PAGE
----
walkitout (walkitout) wrote,

Automated Service

No, I'm not talking about Bamn! -- which came and went without infringing upon my consciousness (a little odd that something involving that group of culinary stars could result in such raving reviews that were still somewhat negative about the food).

Anyway. After tripping over Amazon Locker, I kept saying to my self, Self, how could you _miss_ this? Well, it was pretty easy to miss. There are lots of people out there looking for work so why the heck would anyone automate out of existence all those jobs? Because the business cycle is harsh and cruel, particularly at the peak of a boom when good restaurants go out of business because all the servers go to work writing HTML for dot com startups. Okay, so all my experience is _way_ out of date.

The Royal Mail is supposedly working with ByBox to put together an automated drop off and pick up parcel service, based on an already existing (and apparently really popular) service in Germany. The USPS is experimenting with something it calls gopost, which I thought was supposed to go live this year but is now due out maybe in January, probably in Northern Virginia. Unclear whether it will be drop off and pickup or just pickup. These are interesting, because the Amazon service is obviously just for Amazon. I have no idea whether you can do returns through Amazon Locker; I sort of doubt it, but maybe at some point in the future. (OTOH, the Cloud services always struck me as Amazon monetizing extra capacity that it had to have for scaling/holiday demand; if the Locker service works out well, they might deign to share it with others. For a price.)

Along the way, I decided to pursue the redbox reference in one of the articles I pointed to (that an Amazon Locker setup could go anywhere a redbox could go), and also the Jones Lang Lasalle reference. Neither one was particularly fruitful, altho the former was interesting. McDonald's started redbox as an experiment, along with kiosks moving milk/eggs/sandwichs. The c-store replacement idea was ditched but they went with redbox and then cleverly sold out to Coinstar.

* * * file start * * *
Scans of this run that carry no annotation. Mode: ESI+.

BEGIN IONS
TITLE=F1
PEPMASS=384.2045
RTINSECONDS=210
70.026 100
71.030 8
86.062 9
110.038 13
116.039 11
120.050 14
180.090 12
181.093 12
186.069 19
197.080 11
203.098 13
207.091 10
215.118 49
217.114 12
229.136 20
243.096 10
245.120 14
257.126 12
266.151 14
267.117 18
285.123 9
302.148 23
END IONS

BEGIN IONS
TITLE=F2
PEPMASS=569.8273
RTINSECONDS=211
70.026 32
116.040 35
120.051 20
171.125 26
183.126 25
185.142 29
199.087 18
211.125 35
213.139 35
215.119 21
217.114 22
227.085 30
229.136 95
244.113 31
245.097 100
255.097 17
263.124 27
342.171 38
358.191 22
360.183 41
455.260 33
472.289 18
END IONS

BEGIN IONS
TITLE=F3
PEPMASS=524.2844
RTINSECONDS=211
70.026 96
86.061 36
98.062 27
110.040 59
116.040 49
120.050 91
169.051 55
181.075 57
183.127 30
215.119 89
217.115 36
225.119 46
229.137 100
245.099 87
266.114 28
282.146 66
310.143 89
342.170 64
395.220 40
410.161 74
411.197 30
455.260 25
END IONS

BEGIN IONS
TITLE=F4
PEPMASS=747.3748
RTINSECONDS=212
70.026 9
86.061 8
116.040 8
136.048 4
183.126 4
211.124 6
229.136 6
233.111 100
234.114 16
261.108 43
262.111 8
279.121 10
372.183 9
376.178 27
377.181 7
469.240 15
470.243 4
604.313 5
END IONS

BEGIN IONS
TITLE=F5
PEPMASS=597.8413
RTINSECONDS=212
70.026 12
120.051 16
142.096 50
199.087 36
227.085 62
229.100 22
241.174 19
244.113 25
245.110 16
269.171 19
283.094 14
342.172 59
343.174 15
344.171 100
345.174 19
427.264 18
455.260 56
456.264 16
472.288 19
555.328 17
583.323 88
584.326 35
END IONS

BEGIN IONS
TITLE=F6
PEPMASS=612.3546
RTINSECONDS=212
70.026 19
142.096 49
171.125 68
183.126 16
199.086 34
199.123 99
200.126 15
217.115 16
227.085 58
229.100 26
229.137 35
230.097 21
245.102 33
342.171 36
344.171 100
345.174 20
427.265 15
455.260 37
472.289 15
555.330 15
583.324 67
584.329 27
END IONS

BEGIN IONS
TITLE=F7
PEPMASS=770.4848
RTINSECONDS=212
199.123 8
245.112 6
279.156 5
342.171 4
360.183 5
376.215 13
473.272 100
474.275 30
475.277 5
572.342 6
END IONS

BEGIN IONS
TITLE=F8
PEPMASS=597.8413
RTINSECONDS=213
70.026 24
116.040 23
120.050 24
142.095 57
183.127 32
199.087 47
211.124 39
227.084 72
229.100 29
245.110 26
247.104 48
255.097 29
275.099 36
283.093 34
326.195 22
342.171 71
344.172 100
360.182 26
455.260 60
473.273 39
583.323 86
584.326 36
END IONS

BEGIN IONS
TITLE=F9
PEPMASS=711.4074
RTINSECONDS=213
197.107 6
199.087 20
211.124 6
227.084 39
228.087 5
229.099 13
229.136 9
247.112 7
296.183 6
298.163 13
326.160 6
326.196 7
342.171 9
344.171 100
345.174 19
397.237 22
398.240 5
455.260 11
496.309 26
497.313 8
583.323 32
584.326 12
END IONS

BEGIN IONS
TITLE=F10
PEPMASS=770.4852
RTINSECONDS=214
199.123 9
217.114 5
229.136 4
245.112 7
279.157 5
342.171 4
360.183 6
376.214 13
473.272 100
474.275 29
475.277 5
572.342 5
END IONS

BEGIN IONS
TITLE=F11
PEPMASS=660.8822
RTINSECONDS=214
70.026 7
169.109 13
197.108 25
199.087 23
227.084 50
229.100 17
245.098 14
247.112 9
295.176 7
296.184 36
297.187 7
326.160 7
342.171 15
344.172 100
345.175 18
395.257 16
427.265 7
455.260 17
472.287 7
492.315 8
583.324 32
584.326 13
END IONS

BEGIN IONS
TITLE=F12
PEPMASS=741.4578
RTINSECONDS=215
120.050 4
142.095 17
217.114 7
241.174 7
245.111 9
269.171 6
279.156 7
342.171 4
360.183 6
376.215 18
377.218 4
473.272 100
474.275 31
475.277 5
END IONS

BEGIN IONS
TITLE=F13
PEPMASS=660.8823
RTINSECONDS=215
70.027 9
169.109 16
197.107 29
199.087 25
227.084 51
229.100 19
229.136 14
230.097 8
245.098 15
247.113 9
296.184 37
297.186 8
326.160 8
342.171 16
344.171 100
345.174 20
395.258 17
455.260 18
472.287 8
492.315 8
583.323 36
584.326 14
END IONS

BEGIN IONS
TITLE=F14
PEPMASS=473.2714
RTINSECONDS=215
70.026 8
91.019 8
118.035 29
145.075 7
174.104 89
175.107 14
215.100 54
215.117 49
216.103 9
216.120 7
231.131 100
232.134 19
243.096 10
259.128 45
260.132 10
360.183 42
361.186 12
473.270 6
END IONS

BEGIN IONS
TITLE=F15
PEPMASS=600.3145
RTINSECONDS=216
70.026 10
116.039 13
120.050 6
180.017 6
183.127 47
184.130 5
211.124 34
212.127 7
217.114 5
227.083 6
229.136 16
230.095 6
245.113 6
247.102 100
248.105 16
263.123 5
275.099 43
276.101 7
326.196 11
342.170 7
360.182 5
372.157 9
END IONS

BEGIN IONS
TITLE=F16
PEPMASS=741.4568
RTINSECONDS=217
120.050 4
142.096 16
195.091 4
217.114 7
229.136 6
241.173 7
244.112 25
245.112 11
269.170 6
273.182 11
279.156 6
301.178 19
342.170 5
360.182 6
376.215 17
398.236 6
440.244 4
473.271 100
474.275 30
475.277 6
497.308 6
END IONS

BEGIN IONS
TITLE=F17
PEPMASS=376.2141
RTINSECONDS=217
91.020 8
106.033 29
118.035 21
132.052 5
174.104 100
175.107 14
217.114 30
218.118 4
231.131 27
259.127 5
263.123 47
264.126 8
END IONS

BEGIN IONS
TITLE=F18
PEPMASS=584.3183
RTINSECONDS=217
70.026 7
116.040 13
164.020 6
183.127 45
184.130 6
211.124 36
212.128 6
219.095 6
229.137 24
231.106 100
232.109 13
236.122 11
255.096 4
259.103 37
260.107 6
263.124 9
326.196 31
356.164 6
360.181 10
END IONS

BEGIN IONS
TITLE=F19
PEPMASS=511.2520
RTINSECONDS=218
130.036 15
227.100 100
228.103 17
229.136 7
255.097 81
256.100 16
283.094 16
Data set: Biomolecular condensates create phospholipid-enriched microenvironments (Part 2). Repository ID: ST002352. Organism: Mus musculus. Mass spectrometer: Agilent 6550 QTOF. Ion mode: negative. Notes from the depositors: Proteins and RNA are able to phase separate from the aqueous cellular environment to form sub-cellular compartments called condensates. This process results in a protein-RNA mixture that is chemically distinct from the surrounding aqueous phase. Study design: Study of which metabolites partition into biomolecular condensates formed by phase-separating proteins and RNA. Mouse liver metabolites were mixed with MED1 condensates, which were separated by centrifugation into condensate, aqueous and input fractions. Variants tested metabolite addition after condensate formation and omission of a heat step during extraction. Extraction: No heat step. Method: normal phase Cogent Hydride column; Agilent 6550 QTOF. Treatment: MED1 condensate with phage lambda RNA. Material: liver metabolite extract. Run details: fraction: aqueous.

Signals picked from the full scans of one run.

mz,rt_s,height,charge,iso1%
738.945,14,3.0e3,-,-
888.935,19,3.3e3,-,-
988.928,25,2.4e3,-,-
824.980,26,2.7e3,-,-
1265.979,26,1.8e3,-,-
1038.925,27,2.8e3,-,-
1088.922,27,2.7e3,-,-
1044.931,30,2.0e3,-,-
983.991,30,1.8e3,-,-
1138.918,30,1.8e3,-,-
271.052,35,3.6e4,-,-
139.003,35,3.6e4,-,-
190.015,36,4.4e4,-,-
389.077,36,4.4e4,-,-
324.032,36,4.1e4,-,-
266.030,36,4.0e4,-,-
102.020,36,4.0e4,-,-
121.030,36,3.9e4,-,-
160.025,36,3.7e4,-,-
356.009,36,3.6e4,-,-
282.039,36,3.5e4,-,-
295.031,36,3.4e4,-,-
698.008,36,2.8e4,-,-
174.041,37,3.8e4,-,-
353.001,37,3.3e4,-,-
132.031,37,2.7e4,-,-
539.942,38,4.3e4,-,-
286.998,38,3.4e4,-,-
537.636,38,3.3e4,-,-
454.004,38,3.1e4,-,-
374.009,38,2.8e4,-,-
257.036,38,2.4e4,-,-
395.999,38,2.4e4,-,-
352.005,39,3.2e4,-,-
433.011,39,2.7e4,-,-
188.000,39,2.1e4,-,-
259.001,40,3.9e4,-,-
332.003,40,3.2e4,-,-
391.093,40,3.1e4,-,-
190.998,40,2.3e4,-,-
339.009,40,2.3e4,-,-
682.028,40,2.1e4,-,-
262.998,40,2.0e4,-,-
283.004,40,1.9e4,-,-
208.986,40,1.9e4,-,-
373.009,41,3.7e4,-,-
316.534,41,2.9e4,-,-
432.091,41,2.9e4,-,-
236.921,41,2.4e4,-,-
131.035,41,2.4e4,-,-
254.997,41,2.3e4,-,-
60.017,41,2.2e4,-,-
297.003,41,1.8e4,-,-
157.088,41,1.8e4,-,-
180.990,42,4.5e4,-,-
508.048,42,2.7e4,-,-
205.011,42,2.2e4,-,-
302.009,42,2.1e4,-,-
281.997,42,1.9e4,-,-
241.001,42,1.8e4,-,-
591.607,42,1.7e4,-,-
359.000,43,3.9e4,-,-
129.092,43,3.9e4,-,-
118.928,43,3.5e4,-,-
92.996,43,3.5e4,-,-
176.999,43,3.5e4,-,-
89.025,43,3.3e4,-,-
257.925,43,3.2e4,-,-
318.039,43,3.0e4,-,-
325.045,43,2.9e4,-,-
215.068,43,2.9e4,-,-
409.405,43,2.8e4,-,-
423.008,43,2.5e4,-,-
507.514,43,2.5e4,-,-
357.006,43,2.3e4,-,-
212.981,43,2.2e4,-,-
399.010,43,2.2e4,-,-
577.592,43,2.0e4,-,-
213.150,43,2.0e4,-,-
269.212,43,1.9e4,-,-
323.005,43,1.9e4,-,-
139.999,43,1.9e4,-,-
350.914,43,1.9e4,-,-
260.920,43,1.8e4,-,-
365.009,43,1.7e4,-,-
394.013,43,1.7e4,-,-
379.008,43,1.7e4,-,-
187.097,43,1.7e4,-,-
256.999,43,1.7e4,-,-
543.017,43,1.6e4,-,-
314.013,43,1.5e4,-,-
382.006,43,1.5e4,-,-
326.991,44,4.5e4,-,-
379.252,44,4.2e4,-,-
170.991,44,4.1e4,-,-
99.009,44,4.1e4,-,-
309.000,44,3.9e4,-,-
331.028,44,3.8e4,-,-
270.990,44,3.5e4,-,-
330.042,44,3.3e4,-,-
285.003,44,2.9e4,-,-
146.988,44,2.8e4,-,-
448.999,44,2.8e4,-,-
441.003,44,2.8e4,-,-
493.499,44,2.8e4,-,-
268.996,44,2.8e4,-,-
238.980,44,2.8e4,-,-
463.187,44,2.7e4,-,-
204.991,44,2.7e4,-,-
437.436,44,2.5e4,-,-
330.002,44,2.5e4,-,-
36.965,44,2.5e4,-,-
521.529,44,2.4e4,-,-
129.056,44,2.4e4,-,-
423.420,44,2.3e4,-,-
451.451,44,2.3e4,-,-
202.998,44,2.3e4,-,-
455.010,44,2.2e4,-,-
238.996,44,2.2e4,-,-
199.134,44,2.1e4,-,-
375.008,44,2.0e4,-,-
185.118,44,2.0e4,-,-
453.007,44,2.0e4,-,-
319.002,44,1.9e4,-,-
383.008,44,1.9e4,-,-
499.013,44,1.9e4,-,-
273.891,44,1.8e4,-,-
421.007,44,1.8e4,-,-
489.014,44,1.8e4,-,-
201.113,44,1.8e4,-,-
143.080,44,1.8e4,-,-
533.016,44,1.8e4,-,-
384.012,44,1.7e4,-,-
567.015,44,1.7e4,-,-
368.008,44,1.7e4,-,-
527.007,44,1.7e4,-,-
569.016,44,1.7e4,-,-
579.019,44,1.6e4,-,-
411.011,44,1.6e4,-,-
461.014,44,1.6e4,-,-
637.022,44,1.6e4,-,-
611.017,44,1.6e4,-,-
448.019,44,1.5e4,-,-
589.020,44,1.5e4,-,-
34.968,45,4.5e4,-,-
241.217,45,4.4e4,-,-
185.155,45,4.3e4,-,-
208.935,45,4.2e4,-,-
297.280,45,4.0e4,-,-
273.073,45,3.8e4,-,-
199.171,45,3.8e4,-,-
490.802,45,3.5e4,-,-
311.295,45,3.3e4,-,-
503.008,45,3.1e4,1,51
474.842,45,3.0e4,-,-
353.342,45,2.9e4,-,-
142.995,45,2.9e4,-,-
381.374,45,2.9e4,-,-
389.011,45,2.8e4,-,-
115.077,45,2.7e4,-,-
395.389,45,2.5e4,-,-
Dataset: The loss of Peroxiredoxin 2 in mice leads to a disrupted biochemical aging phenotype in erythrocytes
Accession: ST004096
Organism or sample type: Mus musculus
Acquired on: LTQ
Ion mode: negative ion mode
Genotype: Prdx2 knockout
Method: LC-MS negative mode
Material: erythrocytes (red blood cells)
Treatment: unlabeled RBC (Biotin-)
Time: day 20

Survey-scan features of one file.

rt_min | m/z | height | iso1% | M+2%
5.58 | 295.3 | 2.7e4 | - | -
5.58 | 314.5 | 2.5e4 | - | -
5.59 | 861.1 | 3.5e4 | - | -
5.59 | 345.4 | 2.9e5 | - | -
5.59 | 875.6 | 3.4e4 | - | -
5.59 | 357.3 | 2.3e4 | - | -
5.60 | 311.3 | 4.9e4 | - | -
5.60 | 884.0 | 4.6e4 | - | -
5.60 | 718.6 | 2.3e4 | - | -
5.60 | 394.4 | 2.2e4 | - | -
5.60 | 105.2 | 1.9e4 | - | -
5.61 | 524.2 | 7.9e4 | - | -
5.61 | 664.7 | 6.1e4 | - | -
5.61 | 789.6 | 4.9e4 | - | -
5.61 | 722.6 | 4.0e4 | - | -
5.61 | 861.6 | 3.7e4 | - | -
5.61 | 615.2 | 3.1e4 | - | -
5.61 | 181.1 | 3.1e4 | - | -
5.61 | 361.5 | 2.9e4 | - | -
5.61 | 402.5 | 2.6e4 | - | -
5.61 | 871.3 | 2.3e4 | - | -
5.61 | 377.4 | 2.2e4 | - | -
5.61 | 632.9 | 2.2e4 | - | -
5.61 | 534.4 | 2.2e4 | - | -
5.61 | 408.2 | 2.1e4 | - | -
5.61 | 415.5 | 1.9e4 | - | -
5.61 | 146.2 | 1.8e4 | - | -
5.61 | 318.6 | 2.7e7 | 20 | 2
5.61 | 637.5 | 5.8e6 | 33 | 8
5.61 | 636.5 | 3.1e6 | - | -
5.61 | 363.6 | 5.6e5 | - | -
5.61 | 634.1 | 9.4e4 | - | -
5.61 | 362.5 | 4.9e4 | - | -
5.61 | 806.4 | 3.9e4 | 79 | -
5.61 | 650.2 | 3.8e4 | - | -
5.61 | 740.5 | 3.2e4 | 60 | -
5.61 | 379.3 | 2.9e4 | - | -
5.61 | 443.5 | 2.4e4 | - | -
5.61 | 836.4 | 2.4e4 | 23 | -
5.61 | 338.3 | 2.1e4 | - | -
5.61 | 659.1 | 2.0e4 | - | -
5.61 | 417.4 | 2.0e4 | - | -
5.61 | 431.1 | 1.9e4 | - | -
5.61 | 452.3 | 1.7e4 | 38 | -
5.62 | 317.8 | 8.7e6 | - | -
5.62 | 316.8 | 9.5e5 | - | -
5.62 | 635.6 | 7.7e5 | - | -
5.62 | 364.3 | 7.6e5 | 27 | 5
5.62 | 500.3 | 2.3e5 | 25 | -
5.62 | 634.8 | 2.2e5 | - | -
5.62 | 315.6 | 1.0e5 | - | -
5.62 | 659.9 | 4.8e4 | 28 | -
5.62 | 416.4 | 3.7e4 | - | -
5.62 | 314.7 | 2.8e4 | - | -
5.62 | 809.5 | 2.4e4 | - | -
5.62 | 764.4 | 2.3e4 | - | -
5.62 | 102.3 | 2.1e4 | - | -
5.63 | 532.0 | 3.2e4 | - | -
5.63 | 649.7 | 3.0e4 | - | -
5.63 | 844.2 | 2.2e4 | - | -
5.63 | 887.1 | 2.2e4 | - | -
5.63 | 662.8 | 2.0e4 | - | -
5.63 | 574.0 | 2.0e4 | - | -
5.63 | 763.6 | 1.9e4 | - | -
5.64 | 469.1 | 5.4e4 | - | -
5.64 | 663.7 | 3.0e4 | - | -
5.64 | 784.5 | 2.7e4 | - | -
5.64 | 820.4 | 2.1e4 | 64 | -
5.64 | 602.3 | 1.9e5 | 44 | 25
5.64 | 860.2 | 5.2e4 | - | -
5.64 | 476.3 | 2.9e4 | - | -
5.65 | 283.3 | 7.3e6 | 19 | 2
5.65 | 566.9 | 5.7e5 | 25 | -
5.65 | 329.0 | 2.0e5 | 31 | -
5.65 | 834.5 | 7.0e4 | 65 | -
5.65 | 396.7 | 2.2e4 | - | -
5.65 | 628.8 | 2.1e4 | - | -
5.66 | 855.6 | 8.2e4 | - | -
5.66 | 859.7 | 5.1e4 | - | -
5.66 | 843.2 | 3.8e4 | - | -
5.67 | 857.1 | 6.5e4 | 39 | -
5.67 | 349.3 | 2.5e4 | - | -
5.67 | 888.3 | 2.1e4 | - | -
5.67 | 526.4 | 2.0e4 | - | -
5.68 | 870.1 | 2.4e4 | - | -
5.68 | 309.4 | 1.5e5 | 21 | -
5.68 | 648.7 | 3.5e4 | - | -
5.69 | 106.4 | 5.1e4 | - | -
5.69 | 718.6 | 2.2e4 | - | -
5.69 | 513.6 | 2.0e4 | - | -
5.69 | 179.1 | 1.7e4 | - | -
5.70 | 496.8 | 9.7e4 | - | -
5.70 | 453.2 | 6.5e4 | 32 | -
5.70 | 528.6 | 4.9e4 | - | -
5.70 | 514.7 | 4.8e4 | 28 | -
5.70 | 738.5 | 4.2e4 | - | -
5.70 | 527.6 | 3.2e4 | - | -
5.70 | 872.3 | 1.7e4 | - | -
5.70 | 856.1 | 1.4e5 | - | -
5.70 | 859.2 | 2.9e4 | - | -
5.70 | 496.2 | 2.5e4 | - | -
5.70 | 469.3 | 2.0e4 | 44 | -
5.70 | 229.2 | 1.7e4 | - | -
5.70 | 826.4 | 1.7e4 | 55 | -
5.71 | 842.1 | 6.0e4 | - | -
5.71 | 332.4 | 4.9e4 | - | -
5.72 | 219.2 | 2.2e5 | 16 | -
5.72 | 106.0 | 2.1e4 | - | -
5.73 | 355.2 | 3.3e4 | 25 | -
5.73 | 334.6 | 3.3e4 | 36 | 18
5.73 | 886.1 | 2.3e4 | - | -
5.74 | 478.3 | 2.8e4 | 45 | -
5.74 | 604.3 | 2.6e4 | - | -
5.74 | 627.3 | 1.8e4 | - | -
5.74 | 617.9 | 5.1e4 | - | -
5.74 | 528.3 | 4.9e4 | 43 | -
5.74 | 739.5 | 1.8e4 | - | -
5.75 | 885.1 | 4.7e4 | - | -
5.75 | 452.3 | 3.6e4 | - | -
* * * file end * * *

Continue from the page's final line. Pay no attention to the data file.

Coinstar, obviously, is in a good position to ride this thing long after everyone else assumes DVDs are a thing of the past. They are, however, trying to parlay this success into something that might last a bit longer. Their "gizmo" project involves kiosks selling refurbed small electronics. They have some other, even less plausible activities (digital camera booths with green screens that let you post to FB or print or both).

Coinstar does not franchise the machines. And they don't seem to have any trouble finding locations. They rely upon people _applying_ for machines. Wow. And if you go to their jobs page, you can get a real flavor for the jobs created by this particular kind of enterprise (shuffling disks in and out of machines, setting up machines, repairing machines, managing the people who do the above, managing the managers, etc. There's a ton of database crap behind it all obviously, and I was not too surprised to discover that they conned whoever supplies the disks to do all the barcode or whatever labeling redbox needs to make it all work).

BestBuy's airport kiosks and those electronics kiosks in Macy's appear to be run by Zoom Systems. Supposedly they have a Body Shop kiosk as well, altho it is not obviously present Zoom Systems partner page. Maybe it flamed out already? My personal experience with kiosks and the entrepreneurs who get really excited about them has not been particularly positive. I'm torn between omg how amazingly brilliant! and goddess not another one of these stupid ideas. I'm leaning towards the former, however.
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